So Had a question on my cancer. My surgical and medical oncologist are both pushing for aggressive chemo/radiation regime and doing a watch and wait (Surgery is around 75% chance of colostomy). My Surgical said in her career she's never had anyone find this type of cancer as a t1 and said it is usually a much larger tumor. MRI and CT both have been clean, CT said I had some swollen lymph nodes but the Rectal MRI is no longer showing them enlarged. Docs are pushing a PET on the 4th and than we'll start treatment after. I'm kind of in shock to the point that its really rare for me at 36 to have this disease and apparently even rarer to find it this early (Pathology shows it was still a polyp when found). What would your recommended approach be?
I am sorry to hear about your situation, especially at such a young age, but very glad you wrote to us to ask your question since I think your situation deserves special consideration (although we don't specifically address your specific situation in the webinar, there are many concepts there that apply to you and you will see below).
Indeed, rectal adenocarcinoma with micropapillary features is rare and usually aggressive (click here for a published statement about it). That said, I am glad you have caught it early and have sought appropriate treatment.
I agree with the PET/CT (or PET/MRI) scan on the 4th. If they have not done one yet, I would also ask for a CEA blood test (CEA is a tumor marker - you can hear about it in the video).
I think, given the micropapillary features and your young age, it is also important that your doctors send your tumor for comprehensive genetic analysis (next gen sequencing) including MSI testing. Given your age, you should also have a test on normal cells (usually saliva or blood) looking for Lynch syndrome.
I think it is also reasonable to begin treatment soon after, mostly to buy time for the genetic analysis to return and for further planning. I recommend your doctors consider treatment similar to the following protocol (I recommend printing it out to show to them): https://www.clinicaltrials.gov/ct2/show/NCT04643366.
I like starting with the chemotherapy alone (for 4 cycles) because it will enable you to get the results of genetic analysis prior to radiation or surgery. Given your young age, I would seek to minimize the impact of radiation that could cause issues later in life (ie. consider proton beam or focused intraoperative radiation) or if the genetic analysis comes back with MSI-high, then immunotherapy might cause the tumor to completely disappear (like in this recent NEJM article).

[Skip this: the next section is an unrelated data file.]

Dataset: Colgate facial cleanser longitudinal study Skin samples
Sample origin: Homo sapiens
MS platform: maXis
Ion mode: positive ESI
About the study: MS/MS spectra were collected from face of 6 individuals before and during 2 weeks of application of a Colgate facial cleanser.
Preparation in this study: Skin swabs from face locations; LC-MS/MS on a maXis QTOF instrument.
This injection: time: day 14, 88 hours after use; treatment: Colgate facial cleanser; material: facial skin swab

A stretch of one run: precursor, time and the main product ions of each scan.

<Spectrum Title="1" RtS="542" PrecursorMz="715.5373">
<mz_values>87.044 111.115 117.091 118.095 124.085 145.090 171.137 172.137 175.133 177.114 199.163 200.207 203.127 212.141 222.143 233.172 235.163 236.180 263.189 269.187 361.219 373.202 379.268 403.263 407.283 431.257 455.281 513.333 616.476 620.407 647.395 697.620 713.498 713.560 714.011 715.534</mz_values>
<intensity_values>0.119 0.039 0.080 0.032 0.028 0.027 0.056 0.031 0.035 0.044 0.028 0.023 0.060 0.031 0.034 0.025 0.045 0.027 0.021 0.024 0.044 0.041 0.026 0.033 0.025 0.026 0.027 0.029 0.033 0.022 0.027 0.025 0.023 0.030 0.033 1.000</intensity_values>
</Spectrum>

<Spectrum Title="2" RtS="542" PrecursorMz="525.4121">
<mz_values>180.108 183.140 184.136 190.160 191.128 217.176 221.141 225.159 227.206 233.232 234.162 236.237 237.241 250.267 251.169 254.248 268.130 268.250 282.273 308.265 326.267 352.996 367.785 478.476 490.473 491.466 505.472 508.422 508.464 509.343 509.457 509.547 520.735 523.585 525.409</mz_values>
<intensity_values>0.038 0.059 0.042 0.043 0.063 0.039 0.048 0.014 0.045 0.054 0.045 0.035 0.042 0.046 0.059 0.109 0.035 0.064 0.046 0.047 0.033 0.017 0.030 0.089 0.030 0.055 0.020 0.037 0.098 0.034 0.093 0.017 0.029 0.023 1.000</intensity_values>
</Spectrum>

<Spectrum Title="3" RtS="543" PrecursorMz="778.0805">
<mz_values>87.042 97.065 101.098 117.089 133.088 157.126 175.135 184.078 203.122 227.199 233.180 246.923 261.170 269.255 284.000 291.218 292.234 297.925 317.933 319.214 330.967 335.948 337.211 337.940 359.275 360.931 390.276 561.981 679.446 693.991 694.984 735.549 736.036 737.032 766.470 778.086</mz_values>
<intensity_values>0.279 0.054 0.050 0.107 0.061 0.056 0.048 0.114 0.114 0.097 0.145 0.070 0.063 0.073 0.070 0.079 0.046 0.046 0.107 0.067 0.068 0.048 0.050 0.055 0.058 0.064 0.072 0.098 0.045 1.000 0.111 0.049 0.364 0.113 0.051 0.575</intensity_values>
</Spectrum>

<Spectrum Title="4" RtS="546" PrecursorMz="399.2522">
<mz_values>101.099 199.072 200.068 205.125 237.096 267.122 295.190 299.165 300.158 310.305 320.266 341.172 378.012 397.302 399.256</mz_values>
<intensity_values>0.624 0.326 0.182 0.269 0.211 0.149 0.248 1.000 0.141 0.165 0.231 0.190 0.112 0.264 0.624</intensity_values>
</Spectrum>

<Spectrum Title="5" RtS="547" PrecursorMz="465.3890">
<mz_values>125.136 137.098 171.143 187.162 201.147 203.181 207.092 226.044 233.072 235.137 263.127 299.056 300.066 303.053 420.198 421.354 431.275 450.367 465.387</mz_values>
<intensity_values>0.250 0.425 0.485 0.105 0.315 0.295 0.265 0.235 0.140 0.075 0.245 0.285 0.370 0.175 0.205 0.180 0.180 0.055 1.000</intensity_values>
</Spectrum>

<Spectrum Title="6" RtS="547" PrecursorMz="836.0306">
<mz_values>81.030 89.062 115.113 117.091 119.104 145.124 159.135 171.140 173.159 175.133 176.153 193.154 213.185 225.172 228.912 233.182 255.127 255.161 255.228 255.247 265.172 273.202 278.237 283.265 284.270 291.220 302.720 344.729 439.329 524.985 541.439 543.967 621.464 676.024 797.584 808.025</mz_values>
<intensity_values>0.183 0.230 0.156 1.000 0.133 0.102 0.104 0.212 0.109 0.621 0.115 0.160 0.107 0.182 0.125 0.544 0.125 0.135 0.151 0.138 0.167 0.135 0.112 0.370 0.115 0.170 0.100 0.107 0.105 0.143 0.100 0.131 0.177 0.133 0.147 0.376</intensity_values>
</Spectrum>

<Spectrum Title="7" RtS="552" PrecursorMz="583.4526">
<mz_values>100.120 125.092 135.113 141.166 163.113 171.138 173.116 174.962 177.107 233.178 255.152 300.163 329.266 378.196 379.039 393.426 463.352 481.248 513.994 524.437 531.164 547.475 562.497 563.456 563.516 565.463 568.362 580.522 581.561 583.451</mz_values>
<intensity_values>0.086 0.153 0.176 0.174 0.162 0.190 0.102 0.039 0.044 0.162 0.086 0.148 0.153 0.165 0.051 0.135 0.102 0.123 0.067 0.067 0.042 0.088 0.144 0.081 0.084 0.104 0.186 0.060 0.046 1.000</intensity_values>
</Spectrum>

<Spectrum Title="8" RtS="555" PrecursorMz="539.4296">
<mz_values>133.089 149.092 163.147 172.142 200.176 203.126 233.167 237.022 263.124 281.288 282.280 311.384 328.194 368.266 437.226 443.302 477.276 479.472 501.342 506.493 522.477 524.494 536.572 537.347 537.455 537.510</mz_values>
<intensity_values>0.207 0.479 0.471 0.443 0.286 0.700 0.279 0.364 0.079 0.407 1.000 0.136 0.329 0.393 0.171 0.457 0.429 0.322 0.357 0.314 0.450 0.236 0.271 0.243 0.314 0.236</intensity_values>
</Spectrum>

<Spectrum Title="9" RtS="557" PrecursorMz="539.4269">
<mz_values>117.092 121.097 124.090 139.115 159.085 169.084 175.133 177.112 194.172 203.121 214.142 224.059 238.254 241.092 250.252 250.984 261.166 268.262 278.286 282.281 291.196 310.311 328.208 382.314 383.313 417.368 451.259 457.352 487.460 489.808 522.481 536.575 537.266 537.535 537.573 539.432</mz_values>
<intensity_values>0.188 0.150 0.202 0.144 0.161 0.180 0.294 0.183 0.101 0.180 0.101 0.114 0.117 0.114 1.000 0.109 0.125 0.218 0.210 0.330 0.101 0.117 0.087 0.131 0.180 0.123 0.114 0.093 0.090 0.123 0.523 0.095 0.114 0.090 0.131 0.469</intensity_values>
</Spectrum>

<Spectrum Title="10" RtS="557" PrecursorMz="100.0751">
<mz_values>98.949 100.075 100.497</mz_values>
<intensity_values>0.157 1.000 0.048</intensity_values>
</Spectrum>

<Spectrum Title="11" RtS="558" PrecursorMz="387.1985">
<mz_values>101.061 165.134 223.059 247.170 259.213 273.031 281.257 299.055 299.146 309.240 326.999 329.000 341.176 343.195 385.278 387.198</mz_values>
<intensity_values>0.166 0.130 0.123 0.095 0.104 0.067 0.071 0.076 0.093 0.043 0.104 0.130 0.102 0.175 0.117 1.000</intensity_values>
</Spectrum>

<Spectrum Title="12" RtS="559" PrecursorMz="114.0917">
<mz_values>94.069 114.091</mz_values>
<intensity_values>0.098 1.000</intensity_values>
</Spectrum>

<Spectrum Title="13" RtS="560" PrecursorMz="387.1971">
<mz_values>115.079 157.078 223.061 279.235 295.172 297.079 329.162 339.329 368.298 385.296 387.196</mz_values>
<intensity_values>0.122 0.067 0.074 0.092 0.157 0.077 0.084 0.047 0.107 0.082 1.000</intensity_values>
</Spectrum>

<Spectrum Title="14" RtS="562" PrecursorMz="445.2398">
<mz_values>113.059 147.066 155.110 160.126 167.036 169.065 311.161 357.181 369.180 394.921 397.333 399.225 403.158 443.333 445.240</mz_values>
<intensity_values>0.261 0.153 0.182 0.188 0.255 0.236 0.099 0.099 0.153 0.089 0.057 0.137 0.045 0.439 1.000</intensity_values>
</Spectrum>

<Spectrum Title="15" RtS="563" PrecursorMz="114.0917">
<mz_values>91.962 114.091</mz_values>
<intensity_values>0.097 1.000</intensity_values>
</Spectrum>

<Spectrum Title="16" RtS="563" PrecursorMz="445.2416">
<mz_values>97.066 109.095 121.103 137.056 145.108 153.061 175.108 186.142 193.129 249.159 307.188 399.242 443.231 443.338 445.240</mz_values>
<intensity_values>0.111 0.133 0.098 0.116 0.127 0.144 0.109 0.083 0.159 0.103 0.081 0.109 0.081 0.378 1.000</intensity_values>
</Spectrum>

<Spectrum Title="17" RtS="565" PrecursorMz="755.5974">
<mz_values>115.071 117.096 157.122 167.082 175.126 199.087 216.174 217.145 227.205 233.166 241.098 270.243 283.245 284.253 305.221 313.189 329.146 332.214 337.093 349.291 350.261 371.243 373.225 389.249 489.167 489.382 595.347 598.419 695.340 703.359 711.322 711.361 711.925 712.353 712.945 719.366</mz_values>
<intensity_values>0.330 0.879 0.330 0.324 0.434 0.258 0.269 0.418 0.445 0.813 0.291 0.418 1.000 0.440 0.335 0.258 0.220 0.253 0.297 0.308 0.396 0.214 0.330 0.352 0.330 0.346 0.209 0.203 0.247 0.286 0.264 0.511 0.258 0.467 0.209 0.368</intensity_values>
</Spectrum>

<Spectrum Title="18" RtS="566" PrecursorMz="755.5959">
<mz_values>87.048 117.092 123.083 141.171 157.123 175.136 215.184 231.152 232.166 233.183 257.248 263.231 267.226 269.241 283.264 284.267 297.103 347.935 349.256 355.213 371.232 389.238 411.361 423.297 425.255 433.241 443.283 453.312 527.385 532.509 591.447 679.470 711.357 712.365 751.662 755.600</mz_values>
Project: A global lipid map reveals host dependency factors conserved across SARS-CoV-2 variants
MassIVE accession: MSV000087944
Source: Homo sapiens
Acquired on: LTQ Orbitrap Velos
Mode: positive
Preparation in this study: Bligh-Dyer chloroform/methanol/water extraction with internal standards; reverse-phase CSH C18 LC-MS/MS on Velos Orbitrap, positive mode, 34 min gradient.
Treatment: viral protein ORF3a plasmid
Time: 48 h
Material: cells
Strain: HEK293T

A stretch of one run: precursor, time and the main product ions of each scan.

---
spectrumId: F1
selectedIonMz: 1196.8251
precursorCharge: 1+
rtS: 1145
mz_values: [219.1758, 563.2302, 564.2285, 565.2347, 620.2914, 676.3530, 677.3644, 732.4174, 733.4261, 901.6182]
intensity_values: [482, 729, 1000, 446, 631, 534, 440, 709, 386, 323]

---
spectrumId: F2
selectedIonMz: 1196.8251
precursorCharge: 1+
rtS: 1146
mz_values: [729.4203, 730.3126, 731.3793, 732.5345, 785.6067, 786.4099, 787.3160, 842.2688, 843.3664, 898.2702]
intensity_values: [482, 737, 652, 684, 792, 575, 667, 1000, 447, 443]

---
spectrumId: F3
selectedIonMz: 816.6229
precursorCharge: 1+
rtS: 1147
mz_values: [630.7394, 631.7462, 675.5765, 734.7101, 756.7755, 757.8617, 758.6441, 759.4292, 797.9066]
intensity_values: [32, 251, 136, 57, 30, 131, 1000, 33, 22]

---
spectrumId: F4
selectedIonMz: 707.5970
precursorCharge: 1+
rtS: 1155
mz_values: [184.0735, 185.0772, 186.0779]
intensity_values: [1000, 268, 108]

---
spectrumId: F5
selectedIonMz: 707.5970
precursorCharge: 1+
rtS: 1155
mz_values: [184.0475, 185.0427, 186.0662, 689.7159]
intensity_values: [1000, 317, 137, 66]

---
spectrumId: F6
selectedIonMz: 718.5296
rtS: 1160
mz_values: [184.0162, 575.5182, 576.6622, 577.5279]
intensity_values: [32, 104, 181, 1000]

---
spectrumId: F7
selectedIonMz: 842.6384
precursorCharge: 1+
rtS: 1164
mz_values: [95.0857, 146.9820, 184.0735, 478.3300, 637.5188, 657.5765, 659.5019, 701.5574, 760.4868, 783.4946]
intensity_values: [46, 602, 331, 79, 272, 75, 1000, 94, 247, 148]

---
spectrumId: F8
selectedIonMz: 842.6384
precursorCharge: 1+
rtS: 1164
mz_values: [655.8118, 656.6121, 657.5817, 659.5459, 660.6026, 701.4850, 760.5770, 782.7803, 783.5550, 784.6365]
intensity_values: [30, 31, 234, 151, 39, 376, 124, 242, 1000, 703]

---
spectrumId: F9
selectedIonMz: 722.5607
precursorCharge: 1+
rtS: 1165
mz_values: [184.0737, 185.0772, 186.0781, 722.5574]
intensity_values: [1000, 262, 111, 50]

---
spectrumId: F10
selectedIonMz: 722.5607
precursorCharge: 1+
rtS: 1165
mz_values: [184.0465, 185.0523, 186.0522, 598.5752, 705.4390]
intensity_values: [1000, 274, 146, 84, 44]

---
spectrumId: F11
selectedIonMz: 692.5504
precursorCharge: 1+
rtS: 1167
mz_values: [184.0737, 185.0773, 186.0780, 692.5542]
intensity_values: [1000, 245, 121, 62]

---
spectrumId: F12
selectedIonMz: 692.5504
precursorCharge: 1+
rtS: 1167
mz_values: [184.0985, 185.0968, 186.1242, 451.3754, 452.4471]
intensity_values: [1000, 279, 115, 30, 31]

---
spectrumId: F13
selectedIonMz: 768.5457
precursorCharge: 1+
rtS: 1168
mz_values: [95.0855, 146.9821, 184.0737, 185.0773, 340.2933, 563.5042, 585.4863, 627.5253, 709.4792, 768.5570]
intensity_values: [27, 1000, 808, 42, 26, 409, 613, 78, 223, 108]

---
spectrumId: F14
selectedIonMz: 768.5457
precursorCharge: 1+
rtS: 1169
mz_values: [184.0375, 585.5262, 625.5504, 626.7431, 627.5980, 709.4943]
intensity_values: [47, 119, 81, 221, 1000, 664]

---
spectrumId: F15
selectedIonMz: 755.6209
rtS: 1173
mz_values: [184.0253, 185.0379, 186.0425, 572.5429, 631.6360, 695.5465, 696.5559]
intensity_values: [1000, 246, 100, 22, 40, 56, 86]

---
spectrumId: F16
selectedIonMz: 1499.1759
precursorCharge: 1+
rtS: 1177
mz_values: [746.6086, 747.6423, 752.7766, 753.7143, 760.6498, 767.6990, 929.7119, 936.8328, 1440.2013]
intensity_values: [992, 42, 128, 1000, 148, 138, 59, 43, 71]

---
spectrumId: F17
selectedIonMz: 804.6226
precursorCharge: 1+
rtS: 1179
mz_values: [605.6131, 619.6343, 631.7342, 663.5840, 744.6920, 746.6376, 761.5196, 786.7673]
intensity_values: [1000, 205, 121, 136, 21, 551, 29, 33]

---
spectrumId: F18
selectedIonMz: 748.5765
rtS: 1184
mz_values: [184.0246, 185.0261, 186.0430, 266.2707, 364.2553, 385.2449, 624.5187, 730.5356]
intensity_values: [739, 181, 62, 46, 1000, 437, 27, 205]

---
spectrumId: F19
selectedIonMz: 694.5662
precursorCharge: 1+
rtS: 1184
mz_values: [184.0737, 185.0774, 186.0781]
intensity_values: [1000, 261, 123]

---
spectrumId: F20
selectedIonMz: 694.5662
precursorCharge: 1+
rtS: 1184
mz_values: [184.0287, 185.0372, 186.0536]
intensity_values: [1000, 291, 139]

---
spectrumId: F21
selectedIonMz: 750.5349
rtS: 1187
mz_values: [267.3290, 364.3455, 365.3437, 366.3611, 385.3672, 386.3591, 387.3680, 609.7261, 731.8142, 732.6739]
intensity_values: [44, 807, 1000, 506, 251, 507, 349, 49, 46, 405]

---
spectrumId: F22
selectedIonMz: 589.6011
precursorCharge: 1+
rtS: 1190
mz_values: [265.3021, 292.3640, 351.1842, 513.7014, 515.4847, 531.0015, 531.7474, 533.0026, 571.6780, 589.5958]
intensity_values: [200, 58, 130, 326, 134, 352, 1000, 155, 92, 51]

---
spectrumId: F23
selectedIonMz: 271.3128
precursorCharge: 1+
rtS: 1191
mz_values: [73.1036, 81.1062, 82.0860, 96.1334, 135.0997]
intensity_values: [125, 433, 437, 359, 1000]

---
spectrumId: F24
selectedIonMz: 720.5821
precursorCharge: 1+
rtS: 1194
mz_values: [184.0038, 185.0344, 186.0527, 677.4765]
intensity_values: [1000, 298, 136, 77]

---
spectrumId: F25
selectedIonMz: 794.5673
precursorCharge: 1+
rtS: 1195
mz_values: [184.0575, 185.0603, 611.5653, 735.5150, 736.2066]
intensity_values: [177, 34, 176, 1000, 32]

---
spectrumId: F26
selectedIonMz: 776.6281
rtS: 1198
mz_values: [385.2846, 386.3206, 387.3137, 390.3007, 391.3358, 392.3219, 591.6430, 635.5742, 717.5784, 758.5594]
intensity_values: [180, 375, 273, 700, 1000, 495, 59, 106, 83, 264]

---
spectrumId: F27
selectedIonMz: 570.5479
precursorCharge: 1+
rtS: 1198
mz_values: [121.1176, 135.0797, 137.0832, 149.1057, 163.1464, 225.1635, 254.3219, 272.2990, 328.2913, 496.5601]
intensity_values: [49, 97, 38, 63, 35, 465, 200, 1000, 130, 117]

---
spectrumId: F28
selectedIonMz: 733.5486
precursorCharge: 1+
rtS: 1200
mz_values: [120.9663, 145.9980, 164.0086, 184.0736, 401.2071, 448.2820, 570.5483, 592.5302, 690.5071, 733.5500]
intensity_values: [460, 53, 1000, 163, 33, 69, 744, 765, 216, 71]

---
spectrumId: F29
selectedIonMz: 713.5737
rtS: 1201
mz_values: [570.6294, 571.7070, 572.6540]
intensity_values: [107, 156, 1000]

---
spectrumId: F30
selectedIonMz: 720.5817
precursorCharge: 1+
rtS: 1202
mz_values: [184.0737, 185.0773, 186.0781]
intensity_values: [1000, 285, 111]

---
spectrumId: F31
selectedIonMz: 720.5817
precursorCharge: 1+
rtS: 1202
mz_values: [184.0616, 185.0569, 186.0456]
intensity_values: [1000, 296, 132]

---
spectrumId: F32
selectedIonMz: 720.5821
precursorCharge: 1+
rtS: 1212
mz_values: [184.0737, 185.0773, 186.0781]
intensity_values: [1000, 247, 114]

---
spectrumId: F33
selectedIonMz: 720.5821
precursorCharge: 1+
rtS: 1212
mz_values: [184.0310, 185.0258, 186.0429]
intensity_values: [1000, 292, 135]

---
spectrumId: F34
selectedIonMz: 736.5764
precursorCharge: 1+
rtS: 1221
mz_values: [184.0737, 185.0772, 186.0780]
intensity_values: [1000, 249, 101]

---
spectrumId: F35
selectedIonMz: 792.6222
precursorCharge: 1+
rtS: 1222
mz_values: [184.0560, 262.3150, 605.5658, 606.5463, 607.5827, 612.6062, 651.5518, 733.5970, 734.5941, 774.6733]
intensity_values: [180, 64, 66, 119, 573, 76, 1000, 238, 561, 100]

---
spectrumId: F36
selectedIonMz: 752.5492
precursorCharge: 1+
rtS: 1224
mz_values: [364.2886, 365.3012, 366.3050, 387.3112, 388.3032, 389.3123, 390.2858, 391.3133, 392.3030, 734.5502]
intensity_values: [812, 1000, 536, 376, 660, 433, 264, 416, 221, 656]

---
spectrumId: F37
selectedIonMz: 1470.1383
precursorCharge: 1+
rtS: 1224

The recommended treatment (as you can see from the referenced trial above) in the US is FOLFOX (a combination of several medicines), and it is usually tolerable with very low rates of hair loss (usually causes temporary nausea and vomiting). However, the last of the medicines is oxaliplatin that can cause neuropathy (pins and needles feeling, numbness) over time. I doubt permanent changes will happen during the first 4 cycles, but FOLFIRI (the European standard) or even 5-FU alone (infused or oral) could be alternatives to consider. FOLFIRI would be a slight preference in my mind (it causes diarrhea as the main side effect), but I don't feel as strongly as I do about careful planning of the radiation, and think that all would be good to prevent spread while assessing further.
Finally, I strongly recommend getting a second opinion from an NCI accredited cancer center. I have nothing against your current doctors - indeed, everything points to them recommending the US standard approach (including the watch and wait if the tumor completely disappears with chemoradiation therapy). However, whenever a person so young is facing a serious situation, I would recommend a second opinion no matter what. I see that UVA is 1.5 hours away. A bit further (2.5 hours) is Johns Hopkins in Baltimore and I recommend seeing a surgeon like Dr. Efron, a medical oncologist like Dr. Leheru, and a radiation oncologist like Dr. Deville (you can call the main number and request them). I think their program would be comprehensive, including fertility preservation, etc. as exemplified by this video about colon and rectal cancer in young people. UPMC Hillman in Pittsburgh is also 2.5 hours away and would be a good choice too - if you are interested, I am happy to recommend people there too (and you'd want to check to make sure your insurance would cover out of state). In the end, they may recommend therapy that can still be given at UVA, but I would ask for their evaluation (including on the diagnosis to confirm the rare subtype). With the chemo on board, you should have time to explore and execute a well-informed plan.
Despite the shock of such a diagnosis, I think you are doing a great job in getting the best care and attention. A few more well directed efforts is likely to optimize your outcome, hopefully avoiding surgery completely or if needed no colostomy. We are here to help guide you further if you are interested in having us quarterback these efforts, including contacting other doctors on your behalf. I hope you find this information helpful, and we would love to hear how you do.